If you’ve followed me for any length of time, you know that I dislike the idea of a sleeper quarterback. I accept the fact that it’s a legitimate part of every draft, but the odds of a non-top 40 quarterback panning out as your franchise signal caller are astronomically low. Everyone likes to talk about the Tom Brady and Russell Wilson’s, but in reality your best case scenario is likely a Dak Prescott or a Kirk Cousins. And even those types are extremely few-and-far between.
If you’re a quarterback taken outside of the top 40, the most likely outcome for your career is as a quality backup who makes a nice career in the NFL, moonlighting as a starter with the occasional strong performance, but generally needing a terrific supporting cast and offensive system in place to even maximize your relatively limited skill set.
Sound harsh? Sorry, that’s the reality of the NFL. There are 32 starters, 10 of them suck, 5-8 are ok and the rest are your preferable starters. If you want a quality quarterback, take a chance on him in Round 1 or don’t take one at all, unless a solid backup is high on the roster priority list.
Nevertheless…here we are. Looking at 2019 quarterback prospects to find the one sleeper who will likely come off the board on day three, but has an outside shot of making an NFL roster and one day achieving real playing time. For me, in this class, Ole Miss quarterback Jordan Ta’amu is that guy.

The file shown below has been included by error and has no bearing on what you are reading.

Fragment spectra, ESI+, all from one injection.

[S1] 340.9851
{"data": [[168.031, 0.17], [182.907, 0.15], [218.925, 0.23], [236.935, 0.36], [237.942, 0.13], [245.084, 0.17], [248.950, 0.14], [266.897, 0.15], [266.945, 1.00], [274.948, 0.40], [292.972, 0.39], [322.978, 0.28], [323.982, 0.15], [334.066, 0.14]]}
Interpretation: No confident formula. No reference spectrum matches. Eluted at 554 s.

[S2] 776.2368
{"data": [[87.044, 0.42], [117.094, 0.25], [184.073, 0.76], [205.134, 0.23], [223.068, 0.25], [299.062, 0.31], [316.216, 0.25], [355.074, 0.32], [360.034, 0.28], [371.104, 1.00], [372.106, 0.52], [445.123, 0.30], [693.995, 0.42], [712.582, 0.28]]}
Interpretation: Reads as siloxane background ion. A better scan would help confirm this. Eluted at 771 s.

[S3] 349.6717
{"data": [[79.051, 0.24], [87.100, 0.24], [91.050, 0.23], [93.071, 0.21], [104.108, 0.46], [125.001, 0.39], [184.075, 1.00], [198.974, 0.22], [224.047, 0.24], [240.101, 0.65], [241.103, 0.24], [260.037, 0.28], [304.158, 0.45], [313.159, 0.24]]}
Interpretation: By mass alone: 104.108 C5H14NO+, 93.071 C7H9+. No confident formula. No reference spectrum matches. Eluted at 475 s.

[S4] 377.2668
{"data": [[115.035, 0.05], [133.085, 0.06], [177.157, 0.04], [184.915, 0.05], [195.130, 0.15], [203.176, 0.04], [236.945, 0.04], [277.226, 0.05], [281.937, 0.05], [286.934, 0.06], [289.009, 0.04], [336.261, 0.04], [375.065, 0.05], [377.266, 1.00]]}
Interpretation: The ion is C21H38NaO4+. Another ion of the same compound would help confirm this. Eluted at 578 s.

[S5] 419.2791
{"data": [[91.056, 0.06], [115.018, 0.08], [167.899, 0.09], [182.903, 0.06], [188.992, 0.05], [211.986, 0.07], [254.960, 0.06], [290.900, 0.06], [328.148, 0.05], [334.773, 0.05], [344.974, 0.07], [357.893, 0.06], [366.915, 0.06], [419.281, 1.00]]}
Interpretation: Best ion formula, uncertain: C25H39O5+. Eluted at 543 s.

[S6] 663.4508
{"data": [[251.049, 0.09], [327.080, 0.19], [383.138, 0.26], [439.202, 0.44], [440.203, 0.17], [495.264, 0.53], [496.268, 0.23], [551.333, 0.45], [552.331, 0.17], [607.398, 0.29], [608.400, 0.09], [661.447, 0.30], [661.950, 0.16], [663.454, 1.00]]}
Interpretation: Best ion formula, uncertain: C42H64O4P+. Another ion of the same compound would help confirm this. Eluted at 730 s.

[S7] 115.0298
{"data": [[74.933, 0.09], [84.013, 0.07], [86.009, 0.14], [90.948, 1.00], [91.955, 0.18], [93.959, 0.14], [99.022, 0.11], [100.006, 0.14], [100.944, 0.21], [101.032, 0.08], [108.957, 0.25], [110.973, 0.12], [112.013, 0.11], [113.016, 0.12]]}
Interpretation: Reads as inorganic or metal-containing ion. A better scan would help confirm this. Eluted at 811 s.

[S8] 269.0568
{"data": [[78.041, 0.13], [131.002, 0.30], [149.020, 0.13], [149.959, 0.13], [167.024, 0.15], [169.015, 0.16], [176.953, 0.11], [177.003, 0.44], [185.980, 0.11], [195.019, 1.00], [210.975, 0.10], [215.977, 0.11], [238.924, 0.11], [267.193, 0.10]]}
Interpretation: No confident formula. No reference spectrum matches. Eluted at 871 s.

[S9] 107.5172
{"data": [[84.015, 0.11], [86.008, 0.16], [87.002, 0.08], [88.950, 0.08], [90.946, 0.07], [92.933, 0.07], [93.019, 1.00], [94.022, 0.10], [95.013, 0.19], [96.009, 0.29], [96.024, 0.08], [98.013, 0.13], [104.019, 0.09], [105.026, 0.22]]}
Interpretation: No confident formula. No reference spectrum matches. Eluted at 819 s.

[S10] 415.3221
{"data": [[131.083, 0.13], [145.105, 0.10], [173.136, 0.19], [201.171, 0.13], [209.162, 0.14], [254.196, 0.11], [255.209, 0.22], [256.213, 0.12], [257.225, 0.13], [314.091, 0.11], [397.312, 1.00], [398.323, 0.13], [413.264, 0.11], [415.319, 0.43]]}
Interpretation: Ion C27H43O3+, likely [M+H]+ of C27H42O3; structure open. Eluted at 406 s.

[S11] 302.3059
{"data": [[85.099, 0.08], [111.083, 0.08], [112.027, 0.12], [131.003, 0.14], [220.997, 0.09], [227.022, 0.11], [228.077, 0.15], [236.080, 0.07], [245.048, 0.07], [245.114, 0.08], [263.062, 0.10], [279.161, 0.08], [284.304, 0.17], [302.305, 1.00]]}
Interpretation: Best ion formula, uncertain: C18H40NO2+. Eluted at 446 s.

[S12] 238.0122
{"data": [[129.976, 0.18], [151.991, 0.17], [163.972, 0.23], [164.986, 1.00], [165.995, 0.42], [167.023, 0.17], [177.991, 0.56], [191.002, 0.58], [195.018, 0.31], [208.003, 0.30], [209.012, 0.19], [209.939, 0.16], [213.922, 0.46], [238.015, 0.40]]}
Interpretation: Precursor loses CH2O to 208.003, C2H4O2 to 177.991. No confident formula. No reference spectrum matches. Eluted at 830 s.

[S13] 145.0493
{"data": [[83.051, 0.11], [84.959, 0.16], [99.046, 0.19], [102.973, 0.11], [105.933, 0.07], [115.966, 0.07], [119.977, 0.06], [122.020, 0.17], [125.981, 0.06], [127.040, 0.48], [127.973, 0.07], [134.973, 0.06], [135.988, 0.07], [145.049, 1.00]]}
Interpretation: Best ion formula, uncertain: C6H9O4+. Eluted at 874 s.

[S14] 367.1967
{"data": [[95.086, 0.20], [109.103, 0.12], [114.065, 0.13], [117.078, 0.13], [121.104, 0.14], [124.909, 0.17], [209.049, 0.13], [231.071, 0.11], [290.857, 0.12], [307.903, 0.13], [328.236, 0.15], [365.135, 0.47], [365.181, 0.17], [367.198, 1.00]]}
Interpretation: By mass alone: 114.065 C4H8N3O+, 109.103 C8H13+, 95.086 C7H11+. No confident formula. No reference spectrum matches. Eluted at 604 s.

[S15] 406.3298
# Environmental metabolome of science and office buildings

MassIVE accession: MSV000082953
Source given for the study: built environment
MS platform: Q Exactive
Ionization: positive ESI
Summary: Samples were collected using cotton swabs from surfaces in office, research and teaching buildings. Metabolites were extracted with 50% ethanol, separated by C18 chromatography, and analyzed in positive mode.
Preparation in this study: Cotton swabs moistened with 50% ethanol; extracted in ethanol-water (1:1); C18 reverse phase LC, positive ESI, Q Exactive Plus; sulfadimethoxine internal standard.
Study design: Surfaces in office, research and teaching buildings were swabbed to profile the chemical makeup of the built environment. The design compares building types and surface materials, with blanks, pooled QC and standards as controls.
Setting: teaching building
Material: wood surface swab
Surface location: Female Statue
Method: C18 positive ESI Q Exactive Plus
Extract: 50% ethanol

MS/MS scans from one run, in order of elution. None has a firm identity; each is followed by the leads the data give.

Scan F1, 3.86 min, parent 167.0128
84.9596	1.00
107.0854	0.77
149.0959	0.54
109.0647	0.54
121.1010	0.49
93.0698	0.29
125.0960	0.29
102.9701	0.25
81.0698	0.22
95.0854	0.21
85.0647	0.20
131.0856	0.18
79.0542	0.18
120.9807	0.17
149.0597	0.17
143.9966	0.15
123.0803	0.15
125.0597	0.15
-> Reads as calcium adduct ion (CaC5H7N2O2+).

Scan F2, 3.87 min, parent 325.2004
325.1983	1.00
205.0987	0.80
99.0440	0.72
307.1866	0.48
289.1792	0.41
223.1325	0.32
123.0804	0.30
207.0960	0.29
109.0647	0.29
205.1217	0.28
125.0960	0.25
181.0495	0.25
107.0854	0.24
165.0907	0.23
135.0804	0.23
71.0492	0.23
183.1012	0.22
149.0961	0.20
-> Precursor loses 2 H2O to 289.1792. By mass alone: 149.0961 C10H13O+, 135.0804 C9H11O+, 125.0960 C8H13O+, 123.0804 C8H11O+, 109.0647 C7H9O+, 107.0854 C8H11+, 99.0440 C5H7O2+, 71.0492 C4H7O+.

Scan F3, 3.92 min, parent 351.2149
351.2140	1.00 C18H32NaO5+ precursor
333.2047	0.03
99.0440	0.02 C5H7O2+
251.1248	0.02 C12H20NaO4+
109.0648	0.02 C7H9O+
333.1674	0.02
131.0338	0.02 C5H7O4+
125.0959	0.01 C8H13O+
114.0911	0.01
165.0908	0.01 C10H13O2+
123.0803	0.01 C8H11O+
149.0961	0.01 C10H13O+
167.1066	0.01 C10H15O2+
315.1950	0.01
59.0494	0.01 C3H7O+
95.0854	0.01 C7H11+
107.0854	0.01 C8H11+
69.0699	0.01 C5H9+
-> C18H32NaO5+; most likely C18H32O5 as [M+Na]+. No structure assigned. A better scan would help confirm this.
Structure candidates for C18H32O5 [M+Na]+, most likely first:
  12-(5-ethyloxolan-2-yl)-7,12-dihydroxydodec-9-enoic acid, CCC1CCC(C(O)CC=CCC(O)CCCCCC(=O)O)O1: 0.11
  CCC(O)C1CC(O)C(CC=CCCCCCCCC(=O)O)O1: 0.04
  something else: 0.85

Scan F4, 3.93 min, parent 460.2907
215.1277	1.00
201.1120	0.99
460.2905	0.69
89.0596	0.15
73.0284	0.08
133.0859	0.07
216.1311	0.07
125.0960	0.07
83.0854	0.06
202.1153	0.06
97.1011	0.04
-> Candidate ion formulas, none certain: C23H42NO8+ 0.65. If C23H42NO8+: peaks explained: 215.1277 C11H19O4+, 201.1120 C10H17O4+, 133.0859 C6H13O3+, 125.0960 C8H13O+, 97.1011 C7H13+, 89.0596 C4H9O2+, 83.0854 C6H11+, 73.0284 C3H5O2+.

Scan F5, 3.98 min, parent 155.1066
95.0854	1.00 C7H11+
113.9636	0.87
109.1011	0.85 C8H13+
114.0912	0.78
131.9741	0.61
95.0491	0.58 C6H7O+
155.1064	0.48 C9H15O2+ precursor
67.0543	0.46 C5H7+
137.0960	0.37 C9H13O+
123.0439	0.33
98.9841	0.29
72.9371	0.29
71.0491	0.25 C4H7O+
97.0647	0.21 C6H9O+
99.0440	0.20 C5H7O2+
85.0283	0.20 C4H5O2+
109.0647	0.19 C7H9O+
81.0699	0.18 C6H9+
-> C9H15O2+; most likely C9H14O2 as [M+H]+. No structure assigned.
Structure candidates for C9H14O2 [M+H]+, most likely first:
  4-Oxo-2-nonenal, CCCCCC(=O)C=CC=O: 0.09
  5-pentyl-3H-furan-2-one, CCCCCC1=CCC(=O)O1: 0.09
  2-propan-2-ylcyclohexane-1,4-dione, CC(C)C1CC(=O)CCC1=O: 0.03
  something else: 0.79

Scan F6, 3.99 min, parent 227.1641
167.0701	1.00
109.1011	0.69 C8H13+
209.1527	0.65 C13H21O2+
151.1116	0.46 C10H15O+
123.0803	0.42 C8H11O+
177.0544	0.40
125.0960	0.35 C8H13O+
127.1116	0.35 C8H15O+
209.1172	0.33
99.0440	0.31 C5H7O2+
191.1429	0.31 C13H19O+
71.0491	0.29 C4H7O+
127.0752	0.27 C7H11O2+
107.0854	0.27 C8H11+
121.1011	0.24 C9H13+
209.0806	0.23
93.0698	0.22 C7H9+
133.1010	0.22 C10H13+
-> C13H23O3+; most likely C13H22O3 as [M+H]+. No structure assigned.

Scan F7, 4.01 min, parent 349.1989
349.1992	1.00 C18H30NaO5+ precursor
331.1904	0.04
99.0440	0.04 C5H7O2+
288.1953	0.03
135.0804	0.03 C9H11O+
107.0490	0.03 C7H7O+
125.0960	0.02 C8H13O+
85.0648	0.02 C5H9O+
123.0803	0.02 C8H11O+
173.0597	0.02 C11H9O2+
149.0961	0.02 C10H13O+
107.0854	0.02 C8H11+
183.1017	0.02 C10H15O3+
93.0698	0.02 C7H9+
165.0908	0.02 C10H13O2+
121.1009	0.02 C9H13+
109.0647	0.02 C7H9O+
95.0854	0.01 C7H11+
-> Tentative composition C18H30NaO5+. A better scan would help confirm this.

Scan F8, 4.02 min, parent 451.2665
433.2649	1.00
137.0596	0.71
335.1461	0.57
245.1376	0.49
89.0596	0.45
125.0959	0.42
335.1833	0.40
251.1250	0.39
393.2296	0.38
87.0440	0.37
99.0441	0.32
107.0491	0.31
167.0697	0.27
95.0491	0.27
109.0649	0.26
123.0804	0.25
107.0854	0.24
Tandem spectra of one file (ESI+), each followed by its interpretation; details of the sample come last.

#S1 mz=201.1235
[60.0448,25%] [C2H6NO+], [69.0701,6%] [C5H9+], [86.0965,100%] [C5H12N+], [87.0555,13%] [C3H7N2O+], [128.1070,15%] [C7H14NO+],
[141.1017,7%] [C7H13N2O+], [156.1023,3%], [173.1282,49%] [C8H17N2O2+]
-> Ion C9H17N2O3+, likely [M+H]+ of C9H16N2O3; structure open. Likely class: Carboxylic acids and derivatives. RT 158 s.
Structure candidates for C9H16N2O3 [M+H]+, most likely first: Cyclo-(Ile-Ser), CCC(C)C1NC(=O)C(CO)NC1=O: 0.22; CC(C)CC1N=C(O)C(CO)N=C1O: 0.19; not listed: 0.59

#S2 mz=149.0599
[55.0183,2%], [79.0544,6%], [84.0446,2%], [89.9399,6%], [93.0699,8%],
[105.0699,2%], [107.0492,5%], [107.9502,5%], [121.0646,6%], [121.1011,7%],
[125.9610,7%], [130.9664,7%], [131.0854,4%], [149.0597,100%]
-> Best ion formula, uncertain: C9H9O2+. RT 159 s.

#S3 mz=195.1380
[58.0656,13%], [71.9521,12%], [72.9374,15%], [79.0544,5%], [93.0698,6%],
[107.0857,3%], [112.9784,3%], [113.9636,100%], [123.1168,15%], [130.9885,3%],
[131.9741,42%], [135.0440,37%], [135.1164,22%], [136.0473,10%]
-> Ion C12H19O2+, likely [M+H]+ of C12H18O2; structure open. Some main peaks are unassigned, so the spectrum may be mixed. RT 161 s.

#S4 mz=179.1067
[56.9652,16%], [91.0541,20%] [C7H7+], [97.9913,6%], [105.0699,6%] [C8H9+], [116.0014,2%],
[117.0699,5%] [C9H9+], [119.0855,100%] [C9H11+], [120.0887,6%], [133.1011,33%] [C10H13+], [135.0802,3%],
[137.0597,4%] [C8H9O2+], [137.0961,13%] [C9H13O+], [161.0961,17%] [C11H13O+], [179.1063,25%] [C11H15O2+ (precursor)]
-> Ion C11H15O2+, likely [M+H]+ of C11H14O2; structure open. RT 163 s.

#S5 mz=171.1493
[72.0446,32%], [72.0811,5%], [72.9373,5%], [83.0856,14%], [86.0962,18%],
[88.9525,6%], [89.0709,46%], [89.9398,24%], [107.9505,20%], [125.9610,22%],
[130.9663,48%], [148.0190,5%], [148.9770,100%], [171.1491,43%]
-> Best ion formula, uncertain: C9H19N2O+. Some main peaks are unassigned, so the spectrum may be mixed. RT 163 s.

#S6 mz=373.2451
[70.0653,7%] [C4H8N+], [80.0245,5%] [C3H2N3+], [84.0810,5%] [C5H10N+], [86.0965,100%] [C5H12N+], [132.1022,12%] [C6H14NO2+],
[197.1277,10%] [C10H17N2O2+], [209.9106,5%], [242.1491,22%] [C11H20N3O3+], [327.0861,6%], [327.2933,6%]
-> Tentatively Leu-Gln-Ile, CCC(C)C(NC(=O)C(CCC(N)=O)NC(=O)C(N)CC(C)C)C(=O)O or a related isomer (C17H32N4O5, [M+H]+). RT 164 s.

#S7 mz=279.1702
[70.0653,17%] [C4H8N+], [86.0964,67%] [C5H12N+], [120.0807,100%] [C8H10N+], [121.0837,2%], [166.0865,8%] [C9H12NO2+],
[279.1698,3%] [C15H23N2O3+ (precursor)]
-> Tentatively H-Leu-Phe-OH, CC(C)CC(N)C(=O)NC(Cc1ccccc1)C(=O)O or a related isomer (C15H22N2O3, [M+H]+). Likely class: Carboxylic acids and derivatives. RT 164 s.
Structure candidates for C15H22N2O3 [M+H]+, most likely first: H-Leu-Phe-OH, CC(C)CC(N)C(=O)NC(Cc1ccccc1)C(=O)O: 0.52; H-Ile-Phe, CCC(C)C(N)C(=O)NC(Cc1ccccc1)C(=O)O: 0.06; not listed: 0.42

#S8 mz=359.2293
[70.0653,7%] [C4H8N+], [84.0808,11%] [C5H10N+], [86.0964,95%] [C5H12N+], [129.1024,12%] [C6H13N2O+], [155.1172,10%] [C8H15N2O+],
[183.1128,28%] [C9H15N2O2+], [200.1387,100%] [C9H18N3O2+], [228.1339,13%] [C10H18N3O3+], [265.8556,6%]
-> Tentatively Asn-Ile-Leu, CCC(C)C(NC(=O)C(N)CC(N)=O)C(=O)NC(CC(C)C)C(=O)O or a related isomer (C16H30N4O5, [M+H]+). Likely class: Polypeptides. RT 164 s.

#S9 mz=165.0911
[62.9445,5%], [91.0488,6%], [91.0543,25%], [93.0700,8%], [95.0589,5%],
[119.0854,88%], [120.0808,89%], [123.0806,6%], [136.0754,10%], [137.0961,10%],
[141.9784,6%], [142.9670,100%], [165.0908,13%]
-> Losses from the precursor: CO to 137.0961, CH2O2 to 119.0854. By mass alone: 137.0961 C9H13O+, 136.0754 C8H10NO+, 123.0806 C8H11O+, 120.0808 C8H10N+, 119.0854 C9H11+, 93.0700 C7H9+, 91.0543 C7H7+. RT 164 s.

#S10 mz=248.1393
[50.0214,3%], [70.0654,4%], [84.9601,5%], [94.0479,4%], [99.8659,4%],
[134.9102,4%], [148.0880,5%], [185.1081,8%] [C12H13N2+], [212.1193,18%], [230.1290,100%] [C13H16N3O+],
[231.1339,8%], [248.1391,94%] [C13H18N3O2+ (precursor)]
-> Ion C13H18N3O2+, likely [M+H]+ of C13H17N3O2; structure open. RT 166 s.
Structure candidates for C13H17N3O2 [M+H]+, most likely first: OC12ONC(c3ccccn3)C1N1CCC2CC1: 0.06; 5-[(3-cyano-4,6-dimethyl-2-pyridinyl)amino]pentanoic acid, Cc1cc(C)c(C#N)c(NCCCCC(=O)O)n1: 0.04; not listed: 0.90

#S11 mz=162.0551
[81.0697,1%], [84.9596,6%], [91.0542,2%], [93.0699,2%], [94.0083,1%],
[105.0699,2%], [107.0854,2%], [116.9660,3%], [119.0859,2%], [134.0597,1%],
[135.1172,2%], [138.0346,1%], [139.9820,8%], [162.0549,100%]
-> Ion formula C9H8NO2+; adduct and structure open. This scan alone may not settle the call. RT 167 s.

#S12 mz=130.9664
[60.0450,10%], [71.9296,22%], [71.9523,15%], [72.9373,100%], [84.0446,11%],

Ta’amu received basically no praise the entire season, despite the fact that he was easily the best draft-eligible quarterback in the SEC throughout most of the year. I would agree that Drew Lock’s tools, traits and growth toward the end of the season make him a better pro option compared to Ta’amu, but I don’t see anything on tape that would put Jarrett Stidham over the Ole Miss signal caller as a prospect.
So what makes Ta’amu the ideal quarterback to take a chance on in the mid-rounds of the draft? Let’s take a look at his skill set.
The main reason why I think Ta’amu has a shot to become at least a spot starter in the NFL is his accuracy. He throws a gorgeous ball to all levels of the field, and is consistently accurate from a clean platform. Sound mechanics lead to an accurate ball whether he drives it to a spot with velocity or throws with touch over the top.
Quick set up, accurate throw, leads the receiver away from the defender closing on his inside hip. Ta’amu and DaMarkus Lodge have done this rep 1000x, and the chemistry and timing are near perfect on tape. It’s a simple pattern, but how many “good” quarterbacks have we seen over the years that are inconsistent on the simple throws? Heck, even in this class a couple come to mind.
Ta’amu almost never misses the bunnies and the layups. Not only that, he throws with timing, velocity and ball placement to maximize yards after catch. In the short-intermediate areas of the field, as long as he’s given a relatively clean pocket, he can fit the ball in tight windows right where his receiver wants it.
Expiring window on the quick out to Dawson Knox, yet Ta’amu throws confidently with perfect velocity and placement to where only his receiver can come up with the football. First down on 3rd-and-4. Note the perfect mechanics.
You don’t have to watch Ta’amu for long to see how accurate he is short-intermediate, but what might surprise you is how gorgeous his deep ball is. He can throw with touch and throw for distance, placing the ball well to lead his receiver when they have a step, or put it up high and away where only they can get it.
This is great coverage, but Ta’amu’s throw angles his receiver back to the boundary and away from the leveraged defender. He was on fire against Texas Tech in Week 1, dropping dimes down the field left and right.